In the current study, a higher goiter prevalence of 19.35% in boys in comparison to 18.16% in girls was seen in Rajouri district, whereas in Poonch district, it was10.01% and 9.26%, respectively, in boys and girls.
At the national level, these results do not concur with those reported by the Government of India survey where a higher rate was reported among females in district Pilibhit. Sahu et al. also reported a higher prevalence in the girls in comparison to boys in Orissa. In the current study, all the salt samples were adequately iodized. Biswas et al. reported 92.6% and 90.75% salt samples to be adequately iodized in their respective studies.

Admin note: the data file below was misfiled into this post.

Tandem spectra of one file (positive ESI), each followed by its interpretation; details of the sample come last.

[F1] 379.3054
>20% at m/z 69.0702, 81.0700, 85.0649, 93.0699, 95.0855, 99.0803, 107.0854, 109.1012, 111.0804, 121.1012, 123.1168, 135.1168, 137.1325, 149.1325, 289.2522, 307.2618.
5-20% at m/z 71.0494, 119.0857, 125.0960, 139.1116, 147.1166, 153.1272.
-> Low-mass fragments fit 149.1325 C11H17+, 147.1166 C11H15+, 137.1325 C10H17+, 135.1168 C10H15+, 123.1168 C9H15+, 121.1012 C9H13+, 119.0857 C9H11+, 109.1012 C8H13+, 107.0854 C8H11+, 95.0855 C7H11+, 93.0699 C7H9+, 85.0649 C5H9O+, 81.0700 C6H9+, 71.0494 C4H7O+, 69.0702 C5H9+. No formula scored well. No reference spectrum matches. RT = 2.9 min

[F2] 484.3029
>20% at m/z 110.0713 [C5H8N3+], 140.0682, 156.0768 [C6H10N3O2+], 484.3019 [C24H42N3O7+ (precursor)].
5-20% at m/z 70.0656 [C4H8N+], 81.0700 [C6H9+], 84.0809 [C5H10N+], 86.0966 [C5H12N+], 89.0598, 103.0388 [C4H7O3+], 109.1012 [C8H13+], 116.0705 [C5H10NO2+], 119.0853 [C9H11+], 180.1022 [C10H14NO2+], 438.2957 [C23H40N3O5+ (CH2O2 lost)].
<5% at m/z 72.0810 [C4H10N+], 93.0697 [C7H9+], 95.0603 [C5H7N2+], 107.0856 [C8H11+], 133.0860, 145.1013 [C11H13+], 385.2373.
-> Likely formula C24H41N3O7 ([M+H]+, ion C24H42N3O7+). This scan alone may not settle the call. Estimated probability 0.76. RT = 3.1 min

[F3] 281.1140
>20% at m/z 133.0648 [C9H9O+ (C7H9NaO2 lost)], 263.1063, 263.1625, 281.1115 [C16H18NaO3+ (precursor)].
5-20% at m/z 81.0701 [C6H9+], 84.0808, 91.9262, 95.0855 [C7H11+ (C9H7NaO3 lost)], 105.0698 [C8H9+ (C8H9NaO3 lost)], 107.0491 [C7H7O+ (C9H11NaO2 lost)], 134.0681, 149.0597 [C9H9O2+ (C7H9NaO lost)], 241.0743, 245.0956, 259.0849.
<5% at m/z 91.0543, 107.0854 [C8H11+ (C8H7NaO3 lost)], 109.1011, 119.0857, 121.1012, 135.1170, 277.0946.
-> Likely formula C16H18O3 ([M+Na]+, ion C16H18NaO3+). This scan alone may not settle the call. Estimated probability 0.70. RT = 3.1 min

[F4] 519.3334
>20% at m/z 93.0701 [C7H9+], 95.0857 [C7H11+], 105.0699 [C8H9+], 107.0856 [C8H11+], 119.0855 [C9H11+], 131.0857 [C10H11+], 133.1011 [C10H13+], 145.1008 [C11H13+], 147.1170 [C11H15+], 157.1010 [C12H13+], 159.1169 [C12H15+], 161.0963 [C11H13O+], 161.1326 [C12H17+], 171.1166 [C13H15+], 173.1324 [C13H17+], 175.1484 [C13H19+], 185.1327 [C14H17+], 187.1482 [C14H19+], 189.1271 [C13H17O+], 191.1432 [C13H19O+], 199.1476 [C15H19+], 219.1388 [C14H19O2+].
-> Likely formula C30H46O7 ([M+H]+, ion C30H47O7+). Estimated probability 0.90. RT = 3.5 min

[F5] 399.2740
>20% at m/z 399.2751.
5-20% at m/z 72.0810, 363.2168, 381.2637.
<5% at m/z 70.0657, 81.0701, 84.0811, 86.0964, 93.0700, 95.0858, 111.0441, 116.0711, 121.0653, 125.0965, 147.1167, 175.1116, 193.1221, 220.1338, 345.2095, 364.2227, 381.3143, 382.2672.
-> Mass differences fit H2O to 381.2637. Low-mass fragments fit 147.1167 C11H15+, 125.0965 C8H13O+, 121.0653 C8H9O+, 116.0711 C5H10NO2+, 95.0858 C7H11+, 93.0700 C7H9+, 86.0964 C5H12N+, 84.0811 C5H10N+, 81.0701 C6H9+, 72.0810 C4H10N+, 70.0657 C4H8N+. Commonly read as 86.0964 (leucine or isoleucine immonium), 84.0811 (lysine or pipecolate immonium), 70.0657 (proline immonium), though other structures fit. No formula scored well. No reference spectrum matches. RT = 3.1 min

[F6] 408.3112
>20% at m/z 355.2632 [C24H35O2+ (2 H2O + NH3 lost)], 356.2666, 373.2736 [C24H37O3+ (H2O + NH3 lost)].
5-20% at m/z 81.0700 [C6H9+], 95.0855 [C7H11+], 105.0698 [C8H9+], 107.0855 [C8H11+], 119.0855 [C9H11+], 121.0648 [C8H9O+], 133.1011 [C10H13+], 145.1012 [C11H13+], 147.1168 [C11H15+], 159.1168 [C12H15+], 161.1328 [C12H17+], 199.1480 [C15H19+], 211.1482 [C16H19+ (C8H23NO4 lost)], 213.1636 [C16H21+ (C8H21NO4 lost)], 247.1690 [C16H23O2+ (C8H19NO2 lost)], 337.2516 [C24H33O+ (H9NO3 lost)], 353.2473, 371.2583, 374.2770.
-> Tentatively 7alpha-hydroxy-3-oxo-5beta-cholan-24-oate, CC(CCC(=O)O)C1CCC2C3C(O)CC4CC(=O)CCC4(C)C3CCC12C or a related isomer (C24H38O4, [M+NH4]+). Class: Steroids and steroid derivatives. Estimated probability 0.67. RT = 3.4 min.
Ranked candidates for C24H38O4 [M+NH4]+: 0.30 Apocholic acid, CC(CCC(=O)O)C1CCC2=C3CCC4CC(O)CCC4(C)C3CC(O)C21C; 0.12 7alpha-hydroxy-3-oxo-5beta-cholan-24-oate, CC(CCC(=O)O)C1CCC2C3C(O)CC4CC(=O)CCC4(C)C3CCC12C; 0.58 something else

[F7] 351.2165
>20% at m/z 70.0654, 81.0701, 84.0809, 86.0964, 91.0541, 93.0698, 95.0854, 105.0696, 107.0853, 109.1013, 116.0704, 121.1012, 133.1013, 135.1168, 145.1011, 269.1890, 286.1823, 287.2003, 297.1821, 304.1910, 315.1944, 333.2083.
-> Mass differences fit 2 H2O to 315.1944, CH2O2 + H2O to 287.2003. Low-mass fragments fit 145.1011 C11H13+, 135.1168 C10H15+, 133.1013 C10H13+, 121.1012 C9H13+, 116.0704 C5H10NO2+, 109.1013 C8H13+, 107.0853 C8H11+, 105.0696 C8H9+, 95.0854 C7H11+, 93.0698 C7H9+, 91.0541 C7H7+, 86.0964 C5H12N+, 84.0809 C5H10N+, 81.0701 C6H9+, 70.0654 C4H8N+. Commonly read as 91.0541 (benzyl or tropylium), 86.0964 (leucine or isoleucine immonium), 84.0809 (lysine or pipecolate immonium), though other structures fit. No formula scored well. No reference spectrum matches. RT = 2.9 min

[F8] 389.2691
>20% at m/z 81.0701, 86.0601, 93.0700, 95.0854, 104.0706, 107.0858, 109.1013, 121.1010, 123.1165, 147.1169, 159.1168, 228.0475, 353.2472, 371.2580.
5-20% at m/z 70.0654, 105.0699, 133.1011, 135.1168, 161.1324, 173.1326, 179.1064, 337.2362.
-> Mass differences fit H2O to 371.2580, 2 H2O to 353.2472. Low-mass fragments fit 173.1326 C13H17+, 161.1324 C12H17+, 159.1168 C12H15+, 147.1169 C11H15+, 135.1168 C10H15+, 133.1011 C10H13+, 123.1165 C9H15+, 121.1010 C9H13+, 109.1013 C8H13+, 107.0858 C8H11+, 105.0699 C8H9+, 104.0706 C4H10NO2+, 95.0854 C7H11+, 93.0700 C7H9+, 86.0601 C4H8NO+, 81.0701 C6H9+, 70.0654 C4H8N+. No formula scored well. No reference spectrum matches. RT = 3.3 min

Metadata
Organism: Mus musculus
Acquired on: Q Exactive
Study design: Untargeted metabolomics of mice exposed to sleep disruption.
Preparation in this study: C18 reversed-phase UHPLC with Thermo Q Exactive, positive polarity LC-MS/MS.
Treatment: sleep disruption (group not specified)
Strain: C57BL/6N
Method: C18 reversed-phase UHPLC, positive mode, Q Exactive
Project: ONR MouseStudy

It is a paradoxical situation that on one hand, 100% salt samples were found to be adequately iodized while on the other hand, TGR was quite high in both of these districts. The probable explanation could be the dietary habits of the people who consume foods that have naturally occurring goitrogens such as soybean, millets, sweet potato, cabbage, and cauliflower, and leaching of iodine by erosion of soil in mountainous area also reported in the study by Bhatia et al. Another reason could be that these districts may be in the transition phase where universal salt iodization may show result a few years down the line.